By The Canadian Press
HALIFAX — Two of Canada’s new Arctic and offshore patrol ships were formally named on Sunday in a move intended to preserve the stories of two of the country’s naval heroes during the Second World War.
Bottles of Nova Scotian wine were broken over the bows of the HMCS Margaret Brooke and HMCS Max Bernays during a ceremony on the Halifax waterfront, acknowledging their construction at the Halifax Shipyard.
“These have been built by Nova Scotians for Canadians,” Nova Scotia Premier Tim Houston told the crowd.
The ritual of naming a ship dates back centuries and is believed to bring good luck and safe travel to the vessel and its crew.
Both ships are part of a fleet of six Arctic and offshore patrol ships, referred to as AOPS, being delivered to the Royal Canadian Navy under the National Shipbuilding Strategy. The ice-capable ships are more than 100 metres long.
Kevin Mooney, president of Halifax Shipbuilding, said despite the challenges posed by the COVID-19 pandemic and global supply chain problems, crews at the Irving-owned yard have both persevered and improved.
“We delivered Margaret Brooke last July with 37 per cent fewer production hours than the first AOPS, Harry DeWolf,” he said. “We will deliver a new AOPS each year to the Canadian Navy until 2025, and then two more to the Coast Guard in the following years.”
Filomena Tassi, federal minister of Public Services and Procurement, said she was impressed by her tour of the shipyard.
“I’m in awe when I come down and stand before these ships and think that they are made by Canadian hands. The innovation, the dedication, the commitment to deliver this. It is truly awesome,” she said.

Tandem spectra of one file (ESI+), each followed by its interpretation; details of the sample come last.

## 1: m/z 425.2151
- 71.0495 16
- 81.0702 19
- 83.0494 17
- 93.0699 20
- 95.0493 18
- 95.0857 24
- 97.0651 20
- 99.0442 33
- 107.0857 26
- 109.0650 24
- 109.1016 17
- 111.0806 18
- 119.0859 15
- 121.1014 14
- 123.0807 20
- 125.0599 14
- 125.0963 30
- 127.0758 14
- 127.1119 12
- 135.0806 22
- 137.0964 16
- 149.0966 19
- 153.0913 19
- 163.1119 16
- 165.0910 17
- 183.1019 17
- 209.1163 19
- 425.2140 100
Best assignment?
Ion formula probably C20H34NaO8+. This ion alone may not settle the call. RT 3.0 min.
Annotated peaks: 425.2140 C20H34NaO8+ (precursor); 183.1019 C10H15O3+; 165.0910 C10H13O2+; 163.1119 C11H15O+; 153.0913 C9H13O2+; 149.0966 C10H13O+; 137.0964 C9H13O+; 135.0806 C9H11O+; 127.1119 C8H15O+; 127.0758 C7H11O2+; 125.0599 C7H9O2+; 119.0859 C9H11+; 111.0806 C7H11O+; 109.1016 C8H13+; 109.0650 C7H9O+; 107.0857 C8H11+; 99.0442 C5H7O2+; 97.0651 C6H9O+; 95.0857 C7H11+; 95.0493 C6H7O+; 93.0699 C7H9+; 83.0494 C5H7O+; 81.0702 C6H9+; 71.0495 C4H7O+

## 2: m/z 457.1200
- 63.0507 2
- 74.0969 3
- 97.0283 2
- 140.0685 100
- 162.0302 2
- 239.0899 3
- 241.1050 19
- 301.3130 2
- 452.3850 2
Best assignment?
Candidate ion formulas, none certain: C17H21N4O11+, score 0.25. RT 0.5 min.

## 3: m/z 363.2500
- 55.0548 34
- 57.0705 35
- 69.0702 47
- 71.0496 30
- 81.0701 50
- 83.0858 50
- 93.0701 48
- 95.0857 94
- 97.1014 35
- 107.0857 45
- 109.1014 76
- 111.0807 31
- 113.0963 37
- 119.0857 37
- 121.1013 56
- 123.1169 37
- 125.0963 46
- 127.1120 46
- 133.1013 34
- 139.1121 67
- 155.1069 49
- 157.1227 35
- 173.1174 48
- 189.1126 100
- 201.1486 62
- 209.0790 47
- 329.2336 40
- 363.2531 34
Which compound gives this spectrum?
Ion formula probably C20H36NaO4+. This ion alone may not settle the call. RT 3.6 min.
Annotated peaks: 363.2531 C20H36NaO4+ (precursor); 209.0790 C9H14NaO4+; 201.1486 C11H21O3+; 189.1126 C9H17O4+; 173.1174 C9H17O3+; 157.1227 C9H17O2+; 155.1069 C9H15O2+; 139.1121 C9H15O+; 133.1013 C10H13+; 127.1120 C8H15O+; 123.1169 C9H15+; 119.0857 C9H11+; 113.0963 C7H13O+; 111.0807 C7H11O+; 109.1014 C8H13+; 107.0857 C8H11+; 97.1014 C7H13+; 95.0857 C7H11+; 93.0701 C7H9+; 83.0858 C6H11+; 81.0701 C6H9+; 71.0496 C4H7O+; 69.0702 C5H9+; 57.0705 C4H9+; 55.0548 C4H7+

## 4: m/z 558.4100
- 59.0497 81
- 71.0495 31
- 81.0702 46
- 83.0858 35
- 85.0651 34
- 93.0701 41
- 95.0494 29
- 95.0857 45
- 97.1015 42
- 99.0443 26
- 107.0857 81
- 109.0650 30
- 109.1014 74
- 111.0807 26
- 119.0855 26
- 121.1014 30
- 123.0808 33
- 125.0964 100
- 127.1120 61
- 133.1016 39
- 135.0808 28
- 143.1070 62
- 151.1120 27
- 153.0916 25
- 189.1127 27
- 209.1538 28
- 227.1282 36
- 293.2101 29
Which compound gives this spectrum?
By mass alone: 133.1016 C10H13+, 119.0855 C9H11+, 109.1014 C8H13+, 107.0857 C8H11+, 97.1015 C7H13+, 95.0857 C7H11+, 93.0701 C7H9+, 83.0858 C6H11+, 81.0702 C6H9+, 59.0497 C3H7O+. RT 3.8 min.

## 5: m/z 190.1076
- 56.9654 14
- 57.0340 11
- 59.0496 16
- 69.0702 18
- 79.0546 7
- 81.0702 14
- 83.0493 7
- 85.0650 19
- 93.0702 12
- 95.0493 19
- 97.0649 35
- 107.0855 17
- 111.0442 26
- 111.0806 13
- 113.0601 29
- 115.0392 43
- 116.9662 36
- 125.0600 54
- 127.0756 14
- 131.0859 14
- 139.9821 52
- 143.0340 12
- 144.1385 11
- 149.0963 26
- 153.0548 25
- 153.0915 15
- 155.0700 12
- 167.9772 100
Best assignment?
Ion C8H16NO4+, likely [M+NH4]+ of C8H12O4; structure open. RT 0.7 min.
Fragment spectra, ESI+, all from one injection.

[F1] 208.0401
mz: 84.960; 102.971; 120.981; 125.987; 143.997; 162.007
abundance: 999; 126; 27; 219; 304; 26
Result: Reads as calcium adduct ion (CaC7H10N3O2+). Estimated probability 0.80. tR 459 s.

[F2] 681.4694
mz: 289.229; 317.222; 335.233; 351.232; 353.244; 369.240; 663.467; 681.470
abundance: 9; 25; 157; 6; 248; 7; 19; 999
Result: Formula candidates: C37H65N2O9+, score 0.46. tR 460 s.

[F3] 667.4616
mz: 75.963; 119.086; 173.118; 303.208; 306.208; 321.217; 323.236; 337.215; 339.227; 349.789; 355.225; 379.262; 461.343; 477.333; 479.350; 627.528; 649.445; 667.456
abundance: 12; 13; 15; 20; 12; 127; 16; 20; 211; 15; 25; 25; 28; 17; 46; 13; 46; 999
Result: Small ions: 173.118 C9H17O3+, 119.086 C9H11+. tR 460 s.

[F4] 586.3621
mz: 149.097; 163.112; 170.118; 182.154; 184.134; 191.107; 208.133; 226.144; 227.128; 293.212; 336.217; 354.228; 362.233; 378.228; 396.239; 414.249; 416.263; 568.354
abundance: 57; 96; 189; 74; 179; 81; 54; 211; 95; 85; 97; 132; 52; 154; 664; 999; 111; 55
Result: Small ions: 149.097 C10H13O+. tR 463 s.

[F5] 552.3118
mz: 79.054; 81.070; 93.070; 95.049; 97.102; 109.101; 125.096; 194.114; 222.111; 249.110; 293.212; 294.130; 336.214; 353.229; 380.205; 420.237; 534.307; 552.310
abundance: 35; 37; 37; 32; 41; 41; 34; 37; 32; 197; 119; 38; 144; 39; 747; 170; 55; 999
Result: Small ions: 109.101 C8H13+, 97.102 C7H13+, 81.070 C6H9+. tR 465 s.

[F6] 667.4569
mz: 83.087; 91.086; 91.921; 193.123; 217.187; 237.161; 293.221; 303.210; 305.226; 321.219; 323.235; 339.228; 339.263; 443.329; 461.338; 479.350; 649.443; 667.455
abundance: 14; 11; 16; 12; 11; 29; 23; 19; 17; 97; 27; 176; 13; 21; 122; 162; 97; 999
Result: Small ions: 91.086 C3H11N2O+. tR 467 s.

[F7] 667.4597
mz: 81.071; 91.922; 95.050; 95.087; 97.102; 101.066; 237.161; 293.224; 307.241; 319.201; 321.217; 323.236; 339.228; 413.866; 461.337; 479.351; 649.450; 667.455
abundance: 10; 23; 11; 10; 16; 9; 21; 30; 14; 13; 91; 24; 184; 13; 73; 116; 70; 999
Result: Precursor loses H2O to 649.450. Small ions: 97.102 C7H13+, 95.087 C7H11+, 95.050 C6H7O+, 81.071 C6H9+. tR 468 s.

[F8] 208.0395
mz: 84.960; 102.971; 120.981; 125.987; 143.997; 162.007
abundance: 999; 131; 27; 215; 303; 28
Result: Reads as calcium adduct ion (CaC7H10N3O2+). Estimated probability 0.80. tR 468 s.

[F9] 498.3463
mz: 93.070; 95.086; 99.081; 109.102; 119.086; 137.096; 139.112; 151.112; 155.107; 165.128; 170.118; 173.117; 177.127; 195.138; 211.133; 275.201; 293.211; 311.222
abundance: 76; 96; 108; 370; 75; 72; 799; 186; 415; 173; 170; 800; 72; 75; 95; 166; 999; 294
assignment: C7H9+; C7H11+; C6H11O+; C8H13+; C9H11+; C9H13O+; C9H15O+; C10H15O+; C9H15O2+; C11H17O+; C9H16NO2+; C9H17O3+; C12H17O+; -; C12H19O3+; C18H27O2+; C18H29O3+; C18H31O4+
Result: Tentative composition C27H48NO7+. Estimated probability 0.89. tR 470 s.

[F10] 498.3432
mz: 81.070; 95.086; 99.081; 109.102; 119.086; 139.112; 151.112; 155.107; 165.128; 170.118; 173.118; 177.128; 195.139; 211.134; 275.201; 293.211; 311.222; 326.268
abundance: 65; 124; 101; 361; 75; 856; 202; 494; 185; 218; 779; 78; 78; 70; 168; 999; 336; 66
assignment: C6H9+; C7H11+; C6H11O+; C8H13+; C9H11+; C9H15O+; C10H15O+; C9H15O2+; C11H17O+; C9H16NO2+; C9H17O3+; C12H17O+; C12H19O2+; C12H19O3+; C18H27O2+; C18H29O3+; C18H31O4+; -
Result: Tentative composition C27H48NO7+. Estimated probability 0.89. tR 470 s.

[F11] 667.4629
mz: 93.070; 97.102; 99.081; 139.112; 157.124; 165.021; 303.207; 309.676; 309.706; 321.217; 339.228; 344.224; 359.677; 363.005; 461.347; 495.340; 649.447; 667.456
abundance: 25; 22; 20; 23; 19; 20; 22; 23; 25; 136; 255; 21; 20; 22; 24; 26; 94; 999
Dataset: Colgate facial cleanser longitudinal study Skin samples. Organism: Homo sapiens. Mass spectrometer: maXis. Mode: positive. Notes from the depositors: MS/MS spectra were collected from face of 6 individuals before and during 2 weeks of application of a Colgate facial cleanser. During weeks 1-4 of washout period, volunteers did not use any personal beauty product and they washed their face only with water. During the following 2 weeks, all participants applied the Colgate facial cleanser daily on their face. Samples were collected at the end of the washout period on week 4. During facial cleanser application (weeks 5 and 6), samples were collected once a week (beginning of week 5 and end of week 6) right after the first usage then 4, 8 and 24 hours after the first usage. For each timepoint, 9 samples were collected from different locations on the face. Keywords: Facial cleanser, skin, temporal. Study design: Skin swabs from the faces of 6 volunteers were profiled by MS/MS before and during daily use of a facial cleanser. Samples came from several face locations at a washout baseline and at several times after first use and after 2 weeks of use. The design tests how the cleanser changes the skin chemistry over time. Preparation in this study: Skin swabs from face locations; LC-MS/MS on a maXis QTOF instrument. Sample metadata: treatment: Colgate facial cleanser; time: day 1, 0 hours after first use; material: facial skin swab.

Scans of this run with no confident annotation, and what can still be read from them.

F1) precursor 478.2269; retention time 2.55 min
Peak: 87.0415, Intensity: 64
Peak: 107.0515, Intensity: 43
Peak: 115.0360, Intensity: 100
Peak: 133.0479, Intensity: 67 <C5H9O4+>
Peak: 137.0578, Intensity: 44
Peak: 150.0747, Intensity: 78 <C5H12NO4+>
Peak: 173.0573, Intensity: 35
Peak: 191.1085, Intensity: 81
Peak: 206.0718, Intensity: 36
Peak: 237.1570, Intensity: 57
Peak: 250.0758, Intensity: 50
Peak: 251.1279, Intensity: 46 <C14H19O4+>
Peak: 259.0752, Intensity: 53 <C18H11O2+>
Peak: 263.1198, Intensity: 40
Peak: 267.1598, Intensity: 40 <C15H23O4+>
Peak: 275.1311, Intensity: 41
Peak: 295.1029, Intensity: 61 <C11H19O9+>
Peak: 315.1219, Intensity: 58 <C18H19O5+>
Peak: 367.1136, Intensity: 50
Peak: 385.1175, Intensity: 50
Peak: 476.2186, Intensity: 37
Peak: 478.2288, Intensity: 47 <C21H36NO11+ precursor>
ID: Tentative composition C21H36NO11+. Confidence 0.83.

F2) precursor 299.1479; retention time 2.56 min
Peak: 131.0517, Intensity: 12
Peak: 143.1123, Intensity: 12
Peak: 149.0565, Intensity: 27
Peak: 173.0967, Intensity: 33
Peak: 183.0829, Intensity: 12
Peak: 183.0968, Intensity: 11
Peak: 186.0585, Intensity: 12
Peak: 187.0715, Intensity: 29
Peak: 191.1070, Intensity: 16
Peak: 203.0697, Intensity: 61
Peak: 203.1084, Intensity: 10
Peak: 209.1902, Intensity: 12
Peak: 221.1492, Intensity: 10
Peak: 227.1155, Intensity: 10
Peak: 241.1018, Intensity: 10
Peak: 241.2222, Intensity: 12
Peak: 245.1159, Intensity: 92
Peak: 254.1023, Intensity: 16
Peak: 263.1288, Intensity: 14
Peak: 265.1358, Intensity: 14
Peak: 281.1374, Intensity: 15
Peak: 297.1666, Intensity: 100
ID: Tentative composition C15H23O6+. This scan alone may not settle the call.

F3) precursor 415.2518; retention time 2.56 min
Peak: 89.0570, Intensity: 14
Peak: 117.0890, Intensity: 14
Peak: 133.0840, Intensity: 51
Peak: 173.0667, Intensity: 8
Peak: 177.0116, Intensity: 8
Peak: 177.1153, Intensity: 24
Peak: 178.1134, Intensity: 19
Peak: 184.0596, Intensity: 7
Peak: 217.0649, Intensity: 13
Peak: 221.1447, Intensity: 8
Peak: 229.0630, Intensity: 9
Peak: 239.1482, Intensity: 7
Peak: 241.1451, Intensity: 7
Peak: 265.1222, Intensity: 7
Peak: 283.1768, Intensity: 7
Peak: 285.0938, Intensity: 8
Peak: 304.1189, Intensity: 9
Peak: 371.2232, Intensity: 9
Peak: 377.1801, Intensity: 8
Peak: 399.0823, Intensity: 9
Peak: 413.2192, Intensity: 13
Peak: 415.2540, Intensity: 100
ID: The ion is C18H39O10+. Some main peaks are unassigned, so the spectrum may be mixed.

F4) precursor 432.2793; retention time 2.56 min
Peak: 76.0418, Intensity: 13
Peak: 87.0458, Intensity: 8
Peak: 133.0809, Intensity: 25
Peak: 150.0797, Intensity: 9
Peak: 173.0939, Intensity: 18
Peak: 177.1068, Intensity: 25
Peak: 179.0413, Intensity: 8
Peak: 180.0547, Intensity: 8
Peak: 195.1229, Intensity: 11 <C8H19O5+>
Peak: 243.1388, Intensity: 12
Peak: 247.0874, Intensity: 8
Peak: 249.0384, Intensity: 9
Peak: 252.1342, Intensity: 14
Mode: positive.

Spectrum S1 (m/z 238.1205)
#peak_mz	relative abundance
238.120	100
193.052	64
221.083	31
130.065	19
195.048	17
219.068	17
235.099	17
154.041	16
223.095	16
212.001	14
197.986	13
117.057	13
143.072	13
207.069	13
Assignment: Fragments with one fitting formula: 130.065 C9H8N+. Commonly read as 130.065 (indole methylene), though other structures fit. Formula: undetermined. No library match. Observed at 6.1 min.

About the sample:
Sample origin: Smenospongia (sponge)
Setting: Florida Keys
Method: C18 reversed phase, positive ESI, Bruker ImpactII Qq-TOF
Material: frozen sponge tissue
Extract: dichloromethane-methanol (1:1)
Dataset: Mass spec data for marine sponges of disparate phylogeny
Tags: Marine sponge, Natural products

Margaret Brooke enrolled as a nursing sister dietician in 1942 and rose to the rank of lieutenant-commander during her 20-year naval career.
In October 1942 off the coast of Newfoundland, the ferry SS Caribou was sunk by a German submarine, and while fighting for her own survival, Brooke did everything possible to save the life of a colleague and friend.
Both women clung to ropes on a capsized lifeboat.
Despite Brooke’s heroic efforts, her friend succumbed to the frigid water.
Lt.-Cmdr Brooke was named a Member of the Order of the British Empire.
Max Bernays was an acting chief petty officer in August 1942 and was the coxswain aboard HMCS Assiniboine.
During a fierce battle with a German submarine, the Assiniboine maneuvered in and out of fog attempting to ram and sink the enemy vessel.
Both vessels were firing high explosive shells at close range, resulting in a fire that engulfed the ship’s bridge and wheelhouse.
Bernays ordered two junior sailors to get clear, leaving him alone at the helm and trapped by the blaze.
Despite machine-gun and cannon fire, smoke and flames, Bernays executed the helm orders and dispatched over 130 telegraph orders to the engine room.
Bernays was able to ram the submarine and sink it.
He was awarded the distinguished Conspicuous Gallantry Medal by the British Admiralty, making him just one of two members of the Royal Canadian Navy to receive the honour during the Second World War.
The HMCS Margaret Brooke was delivered to the navy last summer, while the HMCS Max Bernays will be delivered this fall.
— By Kevin Bissett in Fredericton.